Embargoed - The state of the adult social care sector and workforce in England

This page has been published early for press contacts, but the information is embargoed until the report launches on Wednesday 13 October 2021.

This report provides a comprehensive analysis of the adult social care workforce in England and the characteristics of the 1.54 million people working in it. Topics covered include: changes in the adult social care workforce during the COVID-19 pandemic, employment information, recruitment and retention, demographics, pay, qualification rates and future workforce forecasts.

Download a copy of the report and the infographic showing all the key findings.


Key findings 

Changes in the adult social care workforce during the COVID-19 pandemic

  • Levels of staff sickness have nearly doubled over the course of the pandemic (an average of 9.5 days lost were lost to sickness in 2020/21 compared to 5.1 days before the pandemic).
  • Since the start of the pandemic, occupancy levels in care homes have fallen. There were a high number of deaths among care home residents in 2020/21 as well as a shift in demand away from residential care and towards domiciliary care, both contributing to the decrease.
  • Between 2019/20 and 2020/21 jobs in domiciliary care increased by around 40,000 jobs (a 7.4% increase). Over the same period, despite a decrease in occupancy rates, jobs in care homes remained broadly the same.
  • Vacancy rates fell during the start of the pandemic, potentially due to fewer jobs being available in the wider economy during this period. Since May 2021, vacancy rates have steadily risen since as the wider economy has opened back up. As of August 2021, vacancy rates are now back above their pre-pandemic levels.
  • Skills for Care’s estimates show that staff turnover rates decreased during the pandemic in 2020/21. Registered manager turnover rates were down by 4.7 percentage points and care workers turnover was down by 3.7 percentage points.
  • Since March 2021, the opening up of the wider economy has been reported by employers to be adversely affecting retention, with many reporting that recruitment and retention is now more difficult than before the pandemic.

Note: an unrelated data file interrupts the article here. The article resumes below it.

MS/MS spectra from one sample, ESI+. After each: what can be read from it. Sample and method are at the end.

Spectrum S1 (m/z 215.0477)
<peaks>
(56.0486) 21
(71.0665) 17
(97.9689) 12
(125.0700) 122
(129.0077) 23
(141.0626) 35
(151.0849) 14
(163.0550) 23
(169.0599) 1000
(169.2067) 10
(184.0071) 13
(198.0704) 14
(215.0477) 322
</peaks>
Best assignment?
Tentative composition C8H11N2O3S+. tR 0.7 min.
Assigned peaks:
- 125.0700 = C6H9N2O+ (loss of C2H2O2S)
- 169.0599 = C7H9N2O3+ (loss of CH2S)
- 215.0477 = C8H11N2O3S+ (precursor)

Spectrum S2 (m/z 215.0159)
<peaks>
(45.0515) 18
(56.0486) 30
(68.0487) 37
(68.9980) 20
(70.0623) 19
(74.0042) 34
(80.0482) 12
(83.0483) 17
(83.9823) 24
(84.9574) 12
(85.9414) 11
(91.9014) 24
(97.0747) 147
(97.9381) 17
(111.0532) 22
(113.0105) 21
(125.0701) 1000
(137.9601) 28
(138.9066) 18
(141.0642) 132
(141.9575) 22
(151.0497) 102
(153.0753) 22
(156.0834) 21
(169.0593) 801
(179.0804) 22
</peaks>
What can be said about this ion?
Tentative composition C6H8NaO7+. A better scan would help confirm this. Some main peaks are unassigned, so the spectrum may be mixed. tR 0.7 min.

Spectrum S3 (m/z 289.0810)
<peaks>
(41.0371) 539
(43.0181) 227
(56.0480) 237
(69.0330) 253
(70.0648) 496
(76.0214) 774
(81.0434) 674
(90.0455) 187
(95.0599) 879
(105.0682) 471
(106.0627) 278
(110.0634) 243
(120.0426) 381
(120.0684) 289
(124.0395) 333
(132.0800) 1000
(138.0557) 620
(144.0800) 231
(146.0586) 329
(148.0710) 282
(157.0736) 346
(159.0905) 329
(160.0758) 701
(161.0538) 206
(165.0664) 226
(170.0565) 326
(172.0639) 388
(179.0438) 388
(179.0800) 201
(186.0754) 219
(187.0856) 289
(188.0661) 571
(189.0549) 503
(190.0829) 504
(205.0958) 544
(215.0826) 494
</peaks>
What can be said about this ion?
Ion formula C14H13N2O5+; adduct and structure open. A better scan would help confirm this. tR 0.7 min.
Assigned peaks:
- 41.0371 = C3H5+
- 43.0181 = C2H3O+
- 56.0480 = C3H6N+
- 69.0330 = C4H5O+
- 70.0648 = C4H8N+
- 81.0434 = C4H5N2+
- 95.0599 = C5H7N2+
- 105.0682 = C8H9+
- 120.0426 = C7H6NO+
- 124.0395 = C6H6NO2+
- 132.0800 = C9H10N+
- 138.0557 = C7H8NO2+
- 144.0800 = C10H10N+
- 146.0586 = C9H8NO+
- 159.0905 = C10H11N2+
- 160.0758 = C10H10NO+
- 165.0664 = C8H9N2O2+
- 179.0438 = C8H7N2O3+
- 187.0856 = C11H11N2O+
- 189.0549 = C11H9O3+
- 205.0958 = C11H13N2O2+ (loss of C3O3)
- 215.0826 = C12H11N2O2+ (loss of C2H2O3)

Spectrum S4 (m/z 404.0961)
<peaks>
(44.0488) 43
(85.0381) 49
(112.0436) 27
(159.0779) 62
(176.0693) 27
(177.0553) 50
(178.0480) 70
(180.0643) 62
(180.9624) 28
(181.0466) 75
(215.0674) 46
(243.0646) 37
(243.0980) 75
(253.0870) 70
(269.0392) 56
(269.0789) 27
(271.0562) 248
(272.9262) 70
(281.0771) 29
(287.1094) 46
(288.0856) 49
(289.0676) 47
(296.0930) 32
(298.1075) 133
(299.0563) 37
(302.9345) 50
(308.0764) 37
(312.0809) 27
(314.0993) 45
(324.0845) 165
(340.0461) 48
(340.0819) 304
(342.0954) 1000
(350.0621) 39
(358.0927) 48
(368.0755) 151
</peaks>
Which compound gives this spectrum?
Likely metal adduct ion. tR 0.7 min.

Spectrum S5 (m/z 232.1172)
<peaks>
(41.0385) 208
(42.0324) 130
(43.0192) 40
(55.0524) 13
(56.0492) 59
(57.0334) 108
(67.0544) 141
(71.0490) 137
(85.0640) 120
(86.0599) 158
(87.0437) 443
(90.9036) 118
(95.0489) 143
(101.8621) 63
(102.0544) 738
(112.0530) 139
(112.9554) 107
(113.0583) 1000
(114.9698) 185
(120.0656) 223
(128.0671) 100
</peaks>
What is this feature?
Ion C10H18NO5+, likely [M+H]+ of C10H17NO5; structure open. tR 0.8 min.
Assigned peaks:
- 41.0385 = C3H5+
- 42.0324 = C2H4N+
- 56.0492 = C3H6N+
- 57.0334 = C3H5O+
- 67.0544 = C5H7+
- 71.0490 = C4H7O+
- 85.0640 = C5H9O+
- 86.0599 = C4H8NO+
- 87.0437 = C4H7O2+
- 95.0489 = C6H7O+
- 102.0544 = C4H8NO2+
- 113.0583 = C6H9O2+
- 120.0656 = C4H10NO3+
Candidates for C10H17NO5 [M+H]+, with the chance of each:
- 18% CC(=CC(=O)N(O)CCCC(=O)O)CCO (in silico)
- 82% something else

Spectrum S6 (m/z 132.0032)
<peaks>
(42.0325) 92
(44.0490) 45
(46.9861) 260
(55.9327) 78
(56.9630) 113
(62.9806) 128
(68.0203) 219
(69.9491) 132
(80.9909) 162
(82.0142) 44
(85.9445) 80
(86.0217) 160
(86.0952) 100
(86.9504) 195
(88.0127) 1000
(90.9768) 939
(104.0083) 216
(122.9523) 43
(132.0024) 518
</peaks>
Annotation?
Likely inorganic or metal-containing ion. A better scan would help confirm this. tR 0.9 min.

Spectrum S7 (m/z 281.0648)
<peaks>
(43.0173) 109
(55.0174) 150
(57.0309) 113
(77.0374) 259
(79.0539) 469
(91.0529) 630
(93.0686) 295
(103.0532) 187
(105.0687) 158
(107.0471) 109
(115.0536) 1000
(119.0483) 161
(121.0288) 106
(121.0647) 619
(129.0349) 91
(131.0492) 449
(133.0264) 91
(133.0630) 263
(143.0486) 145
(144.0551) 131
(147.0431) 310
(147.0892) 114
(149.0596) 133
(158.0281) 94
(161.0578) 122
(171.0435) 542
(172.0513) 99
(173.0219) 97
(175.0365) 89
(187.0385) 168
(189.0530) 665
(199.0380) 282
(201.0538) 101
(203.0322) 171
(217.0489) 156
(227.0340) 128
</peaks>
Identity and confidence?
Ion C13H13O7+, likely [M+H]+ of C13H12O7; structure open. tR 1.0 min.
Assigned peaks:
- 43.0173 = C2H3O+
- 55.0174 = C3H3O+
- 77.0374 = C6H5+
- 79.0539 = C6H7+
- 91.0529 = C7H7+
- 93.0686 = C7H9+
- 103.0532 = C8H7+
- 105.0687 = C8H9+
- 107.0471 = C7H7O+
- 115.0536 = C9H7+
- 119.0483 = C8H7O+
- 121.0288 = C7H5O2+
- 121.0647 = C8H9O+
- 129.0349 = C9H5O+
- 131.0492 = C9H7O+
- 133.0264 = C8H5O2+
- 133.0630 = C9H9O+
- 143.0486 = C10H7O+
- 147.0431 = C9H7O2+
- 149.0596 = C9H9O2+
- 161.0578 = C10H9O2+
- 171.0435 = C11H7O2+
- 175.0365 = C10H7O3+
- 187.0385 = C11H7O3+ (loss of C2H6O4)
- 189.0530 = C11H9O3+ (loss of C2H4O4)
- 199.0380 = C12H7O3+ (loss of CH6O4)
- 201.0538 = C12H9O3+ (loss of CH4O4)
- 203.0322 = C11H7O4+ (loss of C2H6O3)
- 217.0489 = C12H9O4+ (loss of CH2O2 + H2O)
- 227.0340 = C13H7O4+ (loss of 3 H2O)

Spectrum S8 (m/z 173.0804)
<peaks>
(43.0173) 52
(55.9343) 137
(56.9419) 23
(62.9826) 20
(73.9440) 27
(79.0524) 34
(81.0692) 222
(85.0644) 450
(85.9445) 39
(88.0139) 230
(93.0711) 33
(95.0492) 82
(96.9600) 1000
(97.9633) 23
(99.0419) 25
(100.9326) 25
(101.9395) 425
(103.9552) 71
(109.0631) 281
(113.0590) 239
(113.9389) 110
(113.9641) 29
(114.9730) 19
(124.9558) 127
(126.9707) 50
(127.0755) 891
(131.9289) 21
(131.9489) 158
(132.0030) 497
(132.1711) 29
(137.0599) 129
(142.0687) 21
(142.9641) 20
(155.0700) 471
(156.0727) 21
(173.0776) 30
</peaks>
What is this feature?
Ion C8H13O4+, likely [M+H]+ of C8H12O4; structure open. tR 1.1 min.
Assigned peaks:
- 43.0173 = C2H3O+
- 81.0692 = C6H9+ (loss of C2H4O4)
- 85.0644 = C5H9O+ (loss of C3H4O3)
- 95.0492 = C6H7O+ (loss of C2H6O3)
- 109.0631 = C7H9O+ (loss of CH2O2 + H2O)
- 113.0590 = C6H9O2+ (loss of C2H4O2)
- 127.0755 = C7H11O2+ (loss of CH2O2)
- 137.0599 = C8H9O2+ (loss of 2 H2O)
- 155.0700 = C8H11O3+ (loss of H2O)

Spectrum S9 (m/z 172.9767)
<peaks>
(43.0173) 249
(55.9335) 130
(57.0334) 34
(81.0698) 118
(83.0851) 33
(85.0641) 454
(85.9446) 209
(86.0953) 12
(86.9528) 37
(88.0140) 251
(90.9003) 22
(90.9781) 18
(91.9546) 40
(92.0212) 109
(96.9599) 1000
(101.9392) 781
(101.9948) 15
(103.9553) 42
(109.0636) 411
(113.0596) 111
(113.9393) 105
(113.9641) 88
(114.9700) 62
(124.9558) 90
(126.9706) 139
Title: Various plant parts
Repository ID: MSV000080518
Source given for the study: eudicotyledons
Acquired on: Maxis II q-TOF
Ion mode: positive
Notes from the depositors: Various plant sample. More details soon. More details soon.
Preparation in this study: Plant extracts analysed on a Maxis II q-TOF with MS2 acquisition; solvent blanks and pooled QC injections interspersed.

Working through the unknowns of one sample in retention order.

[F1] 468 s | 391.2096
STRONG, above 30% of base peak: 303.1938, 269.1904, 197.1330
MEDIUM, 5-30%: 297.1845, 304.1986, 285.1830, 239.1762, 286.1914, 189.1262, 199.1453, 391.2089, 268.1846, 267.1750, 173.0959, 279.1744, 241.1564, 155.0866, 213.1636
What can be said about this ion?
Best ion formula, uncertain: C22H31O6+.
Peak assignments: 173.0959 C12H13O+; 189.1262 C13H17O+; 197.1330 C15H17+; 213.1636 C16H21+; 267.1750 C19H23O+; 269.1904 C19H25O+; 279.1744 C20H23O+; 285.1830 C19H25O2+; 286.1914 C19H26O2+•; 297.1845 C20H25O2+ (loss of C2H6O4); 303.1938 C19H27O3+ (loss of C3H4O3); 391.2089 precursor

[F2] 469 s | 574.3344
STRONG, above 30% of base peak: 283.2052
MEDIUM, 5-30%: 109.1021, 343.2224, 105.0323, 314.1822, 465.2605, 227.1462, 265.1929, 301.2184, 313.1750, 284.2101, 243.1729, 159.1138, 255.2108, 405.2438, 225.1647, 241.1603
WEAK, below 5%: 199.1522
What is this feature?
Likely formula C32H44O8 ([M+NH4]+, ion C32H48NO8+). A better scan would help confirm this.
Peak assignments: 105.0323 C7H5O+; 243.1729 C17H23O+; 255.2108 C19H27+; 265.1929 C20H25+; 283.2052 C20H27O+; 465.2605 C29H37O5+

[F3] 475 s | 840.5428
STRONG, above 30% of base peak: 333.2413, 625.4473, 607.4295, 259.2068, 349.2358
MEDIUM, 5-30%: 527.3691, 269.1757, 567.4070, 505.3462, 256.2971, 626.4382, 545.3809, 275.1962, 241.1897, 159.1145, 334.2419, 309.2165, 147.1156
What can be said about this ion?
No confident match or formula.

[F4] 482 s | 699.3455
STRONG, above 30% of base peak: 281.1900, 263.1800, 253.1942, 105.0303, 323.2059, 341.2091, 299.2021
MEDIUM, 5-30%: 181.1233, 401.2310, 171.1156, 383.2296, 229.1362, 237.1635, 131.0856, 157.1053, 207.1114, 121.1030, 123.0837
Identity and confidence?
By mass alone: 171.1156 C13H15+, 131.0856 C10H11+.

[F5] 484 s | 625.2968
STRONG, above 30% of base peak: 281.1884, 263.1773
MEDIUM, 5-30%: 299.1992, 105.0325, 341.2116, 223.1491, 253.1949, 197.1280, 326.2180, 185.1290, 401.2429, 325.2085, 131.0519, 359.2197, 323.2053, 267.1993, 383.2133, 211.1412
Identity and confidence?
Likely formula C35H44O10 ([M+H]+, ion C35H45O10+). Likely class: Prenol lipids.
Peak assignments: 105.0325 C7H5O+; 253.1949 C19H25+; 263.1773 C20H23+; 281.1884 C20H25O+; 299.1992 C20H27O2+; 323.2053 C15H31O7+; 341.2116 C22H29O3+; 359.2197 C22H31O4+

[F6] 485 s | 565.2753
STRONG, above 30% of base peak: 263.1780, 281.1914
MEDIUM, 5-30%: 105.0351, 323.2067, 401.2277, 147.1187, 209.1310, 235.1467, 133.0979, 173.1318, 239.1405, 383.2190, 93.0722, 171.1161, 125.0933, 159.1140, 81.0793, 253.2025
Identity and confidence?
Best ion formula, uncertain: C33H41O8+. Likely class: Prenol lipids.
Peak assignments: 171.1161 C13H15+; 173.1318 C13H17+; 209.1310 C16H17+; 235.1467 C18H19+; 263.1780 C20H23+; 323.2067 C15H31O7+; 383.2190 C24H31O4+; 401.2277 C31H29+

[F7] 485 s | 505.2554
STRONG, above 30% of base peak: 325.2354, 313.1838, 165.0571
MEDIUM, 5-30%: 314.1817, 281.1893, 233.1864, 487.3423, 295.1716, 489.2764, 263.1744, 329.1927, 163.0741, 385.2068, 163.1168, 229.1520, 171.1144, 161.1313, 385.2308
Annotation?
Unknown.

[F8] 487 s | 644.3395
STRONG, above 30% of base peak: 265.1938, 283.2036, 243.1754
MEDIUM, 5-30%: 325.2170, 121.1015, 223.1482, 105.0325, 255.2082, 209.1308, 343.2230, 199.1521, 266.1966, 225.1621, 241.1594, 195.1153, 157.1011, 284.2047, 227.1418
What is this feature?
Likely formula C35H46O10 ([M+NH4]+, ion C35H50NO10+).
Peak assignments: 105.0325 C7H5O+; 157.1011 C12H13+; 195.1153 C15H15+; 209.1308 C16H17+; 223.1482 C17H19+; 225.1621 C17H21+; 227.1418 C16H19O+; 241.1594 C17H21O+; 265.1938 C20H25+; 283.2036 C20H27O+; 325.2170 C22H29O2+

New immigration rules / travel restrictions

  • There has been no evidence of the existing non-British workforce leaving at an increased rate since the new immigration rules came into place in January 2021.
  • Data collected since March 2021, as would be expected given the new rules and COVID-19 travel restrictions in place, shows a sharp drop in the number of people arriving in the UK to take up adult social are jobs (1.8% of new starters in January-April 2021 compared to 5.2% during the same period in 2019).


Workforce and sector size

  • The number of people working in adult social care was estimated at 1.54m as at 2020/21.
  • The number of adult social care jobs in England as at 2020/21 was estimated at 1.67 million – this has increased by around 2.8% (45,000 jobs) between 2019/20 and 2020/21.
  • ASC-WDS data collected between March 2021 and August 2021 shows a decrease in jobs (filled posts) in recent months. Overall, the decrease was around -1.8%, and was higher in care homes (-2.2%) than in domiciliary care (-0.8%).
  • An estimated 17,700 organisations were involved in providing or organising adult social care in England as at 2020/21. Those services were delivered in an estimated 39,000 establishments.


Workforce characteristics

  • We estimate that, on average, 6.8% of roles in adult social care were vacant in 2020/21. This is equivalent to 105,000 vacancies being advertised on an average day.
  • The staff turnover rate of directly employed staff working in the adult social care sector was 28.5% in 2020/21. This equates to approximately 410,000 people leaving their jobs over the course of the year. Most leavers don’t leave the sector. Around 63% of jobs were recruited from other roles within the sector.
  • In April 2020, the National Living Wage rose from £8.21 to £8.72 (6.2% in nominal terms). This increase contributed to a 6.0% increase in the median nominal care worker hourly rate from March 2020 to March 2021. This was the highest increase over the recorded time period.
  • Analysis of workforce data from the ASC-WDS shows that there were differences in diversity between job roles. Notably, there were proportionally more males and more white people in senior roles than front line roles. The root cause of this difference can’t be ascertained from ASC-WDS data alone.
  • Our forecasts show that if the adult social care workforce grows proportionally to the projected number of people aged 65 and over in the population between 2020 and 2035, an increase of 29% (490,000 extra jobs) would be required by 2035.
  • Employers with favourable workforce metrics (such as high levels of learning and development), on average, had better outcomes (lower staff turnover and/or high CQC ratings).


Monthly tracking

Monthly tracking of vacancies, total staff, occupancy rates and sickness is published here.



The state of the adult social care sector and workforce - full report